How do you get good at doing proposals? Where do you start? What should you focus on? You won’t get good at proposals simply by doing a lot of them. You might get more efficient, but being more efficient at submitting ordinary proposals is not the goal.
Proposals are an investment that are expected to achieve a return. To maximize your investment and improve the win rate that has such a huge impact on your return, we’ve identified six simple, specific, and highly leveraged things to focus on.
Here are six simple “yes’ or “no” questions for you to answer. If you answer “no” to any of them, then that is what you need to work on.
- Do you build your proposals around what it takes to win? To do this, you have to be able to answer what it will take to win. You have to do your homework before the proposal starts. Then you have to structure your proposal effort around what it will take to win and measure quality against it. Most people give it lip service, but don’t actually build their proposals around it.
- Do you separate designing your offering from writing the proposal? This is a clear line that if you cross it greatly increases your risk of proposal disaster. If you design your offering by writing a narrative about it, then every change will spawn a re-write cycle that only ends when you submit the proposal you have instead of the proposal you wanted it to be. Neither design nor engineering should be performed in writing. Once you can describe what you are going to offer and have validated that, then you are ready to describe it in writing. If you have learned what it will take to win, you can write about it in context and from the customer’s perspective.
- Do you plan and validate your content before writing it? It takes more than an outline to plan what should go into your proposal. It takes more than a compliance matrix to plan the construction of a proposal built around what it will take to win. And once you’ve got it all figured out, you need to validate it before you jump into writing. The good news is that when you do, the writing goes much faster and produces better results. Here’s something we wrote that explains without any defined scope, they may be worse than no having any reviews at all. You should start by defining what a quality proposal is, and then create quality criteria based on it. When you do it right, you’ll have traceability from your reviews back to what it will take to win. If the reviewers of the draft proposal think it’s their job to figure out what it will take to win, you’ve got a problem --- you’re addressing it way too late in the process.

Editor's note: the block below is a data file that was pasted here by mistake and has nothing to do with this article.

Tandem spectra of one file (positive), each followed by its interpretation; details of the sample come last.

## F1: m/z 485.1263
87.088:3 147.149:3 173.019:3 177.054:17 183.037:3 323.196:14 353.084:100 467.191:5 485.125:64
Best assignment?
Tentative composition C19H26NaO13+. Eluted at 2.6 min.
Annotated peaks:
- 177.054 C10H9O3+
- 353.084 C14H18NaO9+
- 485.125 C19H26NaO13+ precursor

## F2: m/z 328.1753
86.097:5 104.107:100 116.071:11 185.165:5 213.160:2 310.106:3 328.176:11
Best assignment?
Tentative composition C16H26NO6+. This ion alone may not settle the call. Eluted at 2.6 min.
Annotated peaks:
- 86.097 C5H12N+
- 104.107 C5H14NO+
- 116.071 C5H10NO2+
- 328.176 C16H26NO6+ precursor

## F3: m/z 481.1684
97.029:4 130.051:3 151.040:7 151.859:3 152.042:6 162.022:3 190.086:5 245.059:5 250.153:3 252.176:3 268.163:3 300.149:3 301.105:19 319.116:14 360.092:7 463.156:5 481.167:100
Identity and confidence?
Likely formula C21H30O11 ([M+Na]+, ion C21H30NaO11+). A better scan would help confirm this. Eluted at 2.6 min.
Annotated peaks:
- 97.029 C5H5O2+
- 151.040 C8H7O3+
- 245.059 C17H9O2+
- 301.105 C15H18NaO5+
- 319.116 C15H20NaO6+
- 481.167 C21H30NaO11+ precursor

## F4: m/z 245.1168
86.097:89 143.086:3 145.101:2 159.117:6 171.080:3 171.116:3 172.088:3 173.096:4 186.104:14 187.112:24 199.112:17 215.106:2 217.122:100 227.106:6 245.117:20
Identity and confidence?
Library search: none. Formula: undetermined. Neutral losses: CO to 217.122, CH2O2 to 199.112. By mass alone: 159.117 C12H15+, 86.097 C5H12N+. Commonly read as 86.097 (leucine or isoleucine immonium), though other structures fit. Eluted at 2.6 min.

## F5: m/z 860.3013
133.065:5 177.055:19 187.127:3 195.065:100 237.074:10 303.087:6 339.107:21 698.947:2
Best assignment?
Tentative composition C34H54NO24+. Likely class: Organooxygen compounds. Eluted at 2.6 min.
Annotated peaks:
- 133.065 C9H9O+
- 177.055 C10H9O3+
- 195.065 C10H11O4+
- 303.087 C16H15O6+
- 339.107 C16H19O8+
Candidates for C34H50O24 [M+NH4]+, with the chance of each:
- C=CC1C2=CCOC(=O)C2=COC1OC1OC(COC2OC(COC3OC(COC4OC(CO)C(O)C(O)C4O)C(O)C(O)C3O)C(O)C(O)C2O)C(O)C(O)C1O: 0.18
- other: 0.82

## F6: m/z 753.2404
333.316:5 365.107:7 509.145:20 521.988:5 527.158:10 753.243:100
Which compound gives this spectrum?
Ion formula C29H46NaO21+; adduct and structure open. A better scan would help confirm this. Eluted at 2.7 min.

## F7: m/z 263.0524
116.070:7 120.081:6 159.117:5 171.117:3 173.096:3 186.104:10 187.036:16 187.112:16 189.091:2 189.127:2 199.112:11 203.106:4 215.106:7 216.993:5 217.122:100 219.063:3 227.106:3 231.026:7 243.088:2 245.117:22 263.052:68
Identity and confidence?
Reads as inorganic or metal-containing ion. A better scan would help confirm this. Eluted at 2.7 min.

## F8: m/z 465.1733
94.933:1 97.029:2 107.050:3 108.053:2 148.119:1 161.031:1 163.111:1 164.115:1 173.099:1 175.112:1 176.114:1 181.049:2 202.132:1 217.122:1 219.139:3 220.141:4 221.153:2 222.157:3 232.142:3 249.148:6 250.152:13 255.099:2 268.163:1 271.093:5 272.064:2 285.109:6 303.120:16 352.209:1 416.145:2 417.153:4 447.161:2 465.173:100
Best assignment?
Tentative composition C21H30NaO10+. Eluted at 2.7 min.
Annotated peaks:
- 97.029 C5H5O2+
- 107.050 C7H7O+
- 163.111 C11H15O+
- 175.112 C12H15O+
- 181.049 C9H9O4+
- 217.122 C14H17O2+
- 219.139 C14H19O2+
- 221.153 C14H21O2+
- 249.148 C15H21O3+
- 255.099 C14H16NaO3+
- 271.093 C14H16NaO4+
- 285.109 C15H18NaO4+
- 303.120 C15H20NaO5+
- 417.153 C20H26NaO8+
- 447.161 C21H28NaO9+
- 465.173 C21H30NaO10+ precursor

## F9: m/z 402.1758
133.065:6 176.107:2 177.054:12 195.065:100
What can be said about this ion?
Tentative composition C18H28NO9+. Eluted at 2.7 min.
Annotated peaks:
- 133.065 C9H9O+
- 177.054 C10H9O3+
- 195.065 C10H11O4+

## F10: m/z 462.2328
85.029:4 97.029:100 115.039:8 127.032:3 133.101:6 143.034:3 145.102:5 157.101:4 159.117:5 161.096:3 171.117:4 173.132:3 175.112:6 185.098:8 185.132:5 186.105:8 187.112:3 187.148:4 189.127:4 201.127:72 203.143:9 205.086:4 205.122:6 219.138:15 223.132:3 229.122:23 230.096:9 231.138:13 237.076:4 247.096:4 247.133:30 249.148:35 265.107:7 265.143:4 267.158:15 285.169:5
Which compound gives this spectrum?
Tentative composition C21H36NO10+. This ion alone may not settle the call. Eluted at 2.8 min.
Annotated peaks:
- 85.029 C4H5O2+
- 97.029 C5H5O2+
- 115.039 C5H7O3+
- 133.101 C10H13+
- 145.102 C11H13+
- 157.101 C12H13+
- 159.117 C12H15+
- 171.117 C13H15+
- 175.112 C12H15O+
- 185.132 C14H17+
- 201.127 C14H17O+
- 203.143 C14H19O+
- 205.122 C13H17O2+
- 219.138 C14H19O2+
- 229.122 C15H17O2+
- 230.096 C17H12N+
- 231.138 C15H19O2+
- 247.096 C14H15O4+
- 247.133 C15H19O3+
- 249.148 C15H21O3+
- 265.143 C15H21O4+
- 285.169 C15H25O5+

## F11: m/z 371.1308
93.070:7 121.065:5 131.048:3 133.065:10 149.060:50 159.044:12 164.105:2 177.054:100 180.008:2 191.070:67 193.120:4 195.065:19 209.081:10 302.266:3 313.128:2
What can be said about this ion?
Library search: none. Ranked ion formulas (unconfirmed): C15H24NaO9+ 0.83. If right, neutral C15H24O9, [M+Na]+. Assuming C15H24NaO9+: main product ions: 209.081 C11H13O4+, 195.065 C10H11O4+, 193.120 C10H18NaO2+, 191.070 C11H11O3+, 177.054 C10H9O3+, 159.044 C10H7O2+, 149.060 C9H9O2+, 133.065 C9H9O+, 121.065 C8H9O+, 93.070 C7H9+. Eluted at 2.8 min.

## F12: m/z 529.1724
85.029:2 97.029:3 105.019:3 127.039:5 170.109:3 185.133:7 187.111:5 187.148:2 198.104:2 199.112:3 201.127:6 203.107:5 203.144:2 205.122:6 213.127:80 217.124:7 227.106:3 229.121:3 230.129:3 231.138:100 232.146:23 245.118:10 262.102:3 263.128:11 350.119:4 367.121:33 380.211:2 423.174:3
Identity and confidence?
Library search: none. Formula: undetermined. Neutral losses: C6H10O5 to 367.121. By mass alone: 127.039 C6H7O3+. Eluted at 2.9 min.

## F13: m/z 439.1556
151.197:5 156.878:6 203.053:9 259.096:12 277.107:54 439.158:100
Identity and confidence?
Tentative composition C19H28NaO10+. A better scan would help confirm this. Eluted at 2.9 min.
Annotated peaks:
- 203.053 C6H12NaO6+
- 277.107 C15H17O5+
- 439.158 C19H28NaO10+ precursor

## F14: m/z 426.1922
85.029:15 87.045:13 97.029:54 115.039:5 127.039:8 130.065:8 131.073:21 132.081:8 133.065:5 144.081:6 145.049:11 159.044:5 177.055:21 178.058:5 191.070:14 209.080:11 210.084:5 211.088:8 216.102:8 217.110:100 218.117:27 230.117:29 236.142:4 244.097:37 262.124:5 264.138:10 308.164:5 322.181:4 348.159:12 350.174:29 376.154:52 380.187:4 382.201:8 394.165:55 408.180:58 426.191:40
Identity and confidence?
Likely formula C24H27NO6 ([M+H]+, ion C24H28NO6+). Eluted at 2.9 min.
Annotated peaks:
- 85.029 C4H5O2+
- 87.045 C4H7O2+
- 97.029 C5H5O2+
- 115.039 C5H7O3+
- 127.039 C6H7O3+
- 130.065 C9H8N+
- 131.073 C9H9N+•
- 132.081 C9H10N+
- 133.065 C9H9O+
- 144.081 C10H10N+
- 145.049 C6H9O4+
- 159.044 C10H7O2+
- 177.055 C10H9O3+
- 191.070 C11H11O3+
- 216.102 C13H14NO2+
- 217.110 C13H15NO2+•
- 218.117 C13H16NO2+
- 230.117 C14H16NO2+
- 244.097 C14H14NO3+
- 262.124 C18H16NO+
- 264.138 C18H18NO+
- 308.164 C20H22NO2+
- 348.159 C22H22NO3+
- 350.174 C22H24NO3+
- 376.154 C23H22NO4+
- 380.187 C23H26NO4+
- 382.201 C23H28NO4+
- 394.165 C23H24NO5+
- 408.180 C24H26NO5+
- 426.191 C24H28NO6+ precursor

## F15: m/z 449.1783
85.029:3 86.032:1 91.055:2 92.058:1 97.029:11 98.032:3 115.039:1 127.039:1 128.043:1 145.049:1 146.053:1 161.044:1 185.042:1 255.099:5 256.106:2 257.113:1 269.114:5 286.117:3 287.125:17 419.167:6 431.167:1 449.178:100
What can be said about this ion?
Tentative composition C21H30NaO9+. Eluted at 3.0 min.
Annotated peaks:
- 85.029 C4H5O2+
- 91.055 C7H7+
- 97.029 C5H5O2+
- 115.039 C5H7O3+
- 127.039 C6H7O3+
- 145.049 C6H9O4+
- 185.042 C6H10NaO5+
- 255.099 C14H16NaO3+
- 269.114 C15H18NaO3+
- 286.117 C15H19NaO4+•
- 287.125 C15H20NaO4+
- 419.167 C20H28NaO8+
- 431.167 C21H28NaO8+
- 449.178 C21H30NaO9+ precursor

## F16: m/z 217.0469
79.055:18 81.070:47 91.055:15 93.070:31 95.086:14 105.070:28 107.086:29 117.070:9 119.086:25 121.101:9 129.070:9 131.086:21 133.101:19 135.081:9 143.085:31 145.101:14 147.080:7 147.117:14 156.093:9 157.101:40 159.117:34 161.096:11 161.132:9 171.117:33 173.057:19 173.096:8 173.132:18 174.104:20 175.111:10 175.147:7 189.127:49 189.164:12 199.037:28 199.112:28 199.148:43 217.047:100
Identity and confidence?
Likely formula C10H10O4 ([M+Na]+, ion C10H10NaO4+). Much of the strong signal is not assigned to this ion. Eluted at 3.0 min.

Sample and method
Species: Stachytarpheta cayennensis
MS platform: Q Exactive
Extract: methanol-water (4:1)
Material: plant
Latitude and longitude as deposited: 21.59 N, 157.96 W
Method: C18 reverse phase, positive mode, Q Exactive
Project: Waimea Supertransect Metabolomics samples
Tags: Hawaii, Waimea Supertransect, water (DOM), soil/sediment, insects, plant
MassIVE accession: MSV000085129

- Do you prioritize your efforts? Why do so many proposal kickoff meetings address writing style? With so much to talk about at that stage having a much larger impact on whether you win or lose, and so little time, how does that make the list? There is a time and place to address writing style. In fact, there is a time and place to address everything related to the proposal. It helps to understand your priorities so you can focus on first things first. I like to think about it as being similar to Maslow’s Hierarchy of Needs, applied to proposals.
- Do you raise the bar on a regular basis? Most companies work on their proposal process and training once every few years. They put it in place, and think they are done. Until the next time. Instead, try implementing your process continuously over time. Identify a set of principles and standards like those above, establish a baseline, and then every few proposals raise the bar. That planning before writing thing that everyone struggles with? Start off simple and once you’ve got expectations set and everyone able to achieve something basic, raise the bar. If you overload people at the beginning, your process improvements will fail. But the right process will survive in the real world. And over time, you can turn it into a science.
When we work with our consulting customers, this is what we help our customers achieve. We introduce these techniques, often on a live proposal. Then we raise the bar. We not only make their submissions, but we help them develop their organization's ability to win future proposals. Getting a proposal submitted is easy. Winning them all is hard. If you treat proposals as an investment, then to maximize your long term ROI, you need to stop doing proposals in insolation, and instead continuously improve your win rate by raising your standards.
But it all starts with getting the right foundation in place. If it’s not there, your win rate will be hit or miss. Mostly miss. What most people do to improve their proposal efforts is also hit or miss, mostly miss, because they focus on the most recent pain. The list above is about setting the stage to win and not about treating pain or symptoms. Becoming healthy takes more effort than swallowing pills, but it’s how smart people invest to maximize results and ROI.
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The materials he has published have helped millions of people develop business and write better proposals. Carl is an expert at winning in writing. He is a prolific author, frequent speaker, trainer, and consultant.
In addition, the groups Carl moderates on LinkedIn provide a place for tens of thousands of business development and proposal professionals to discuss best practices and network.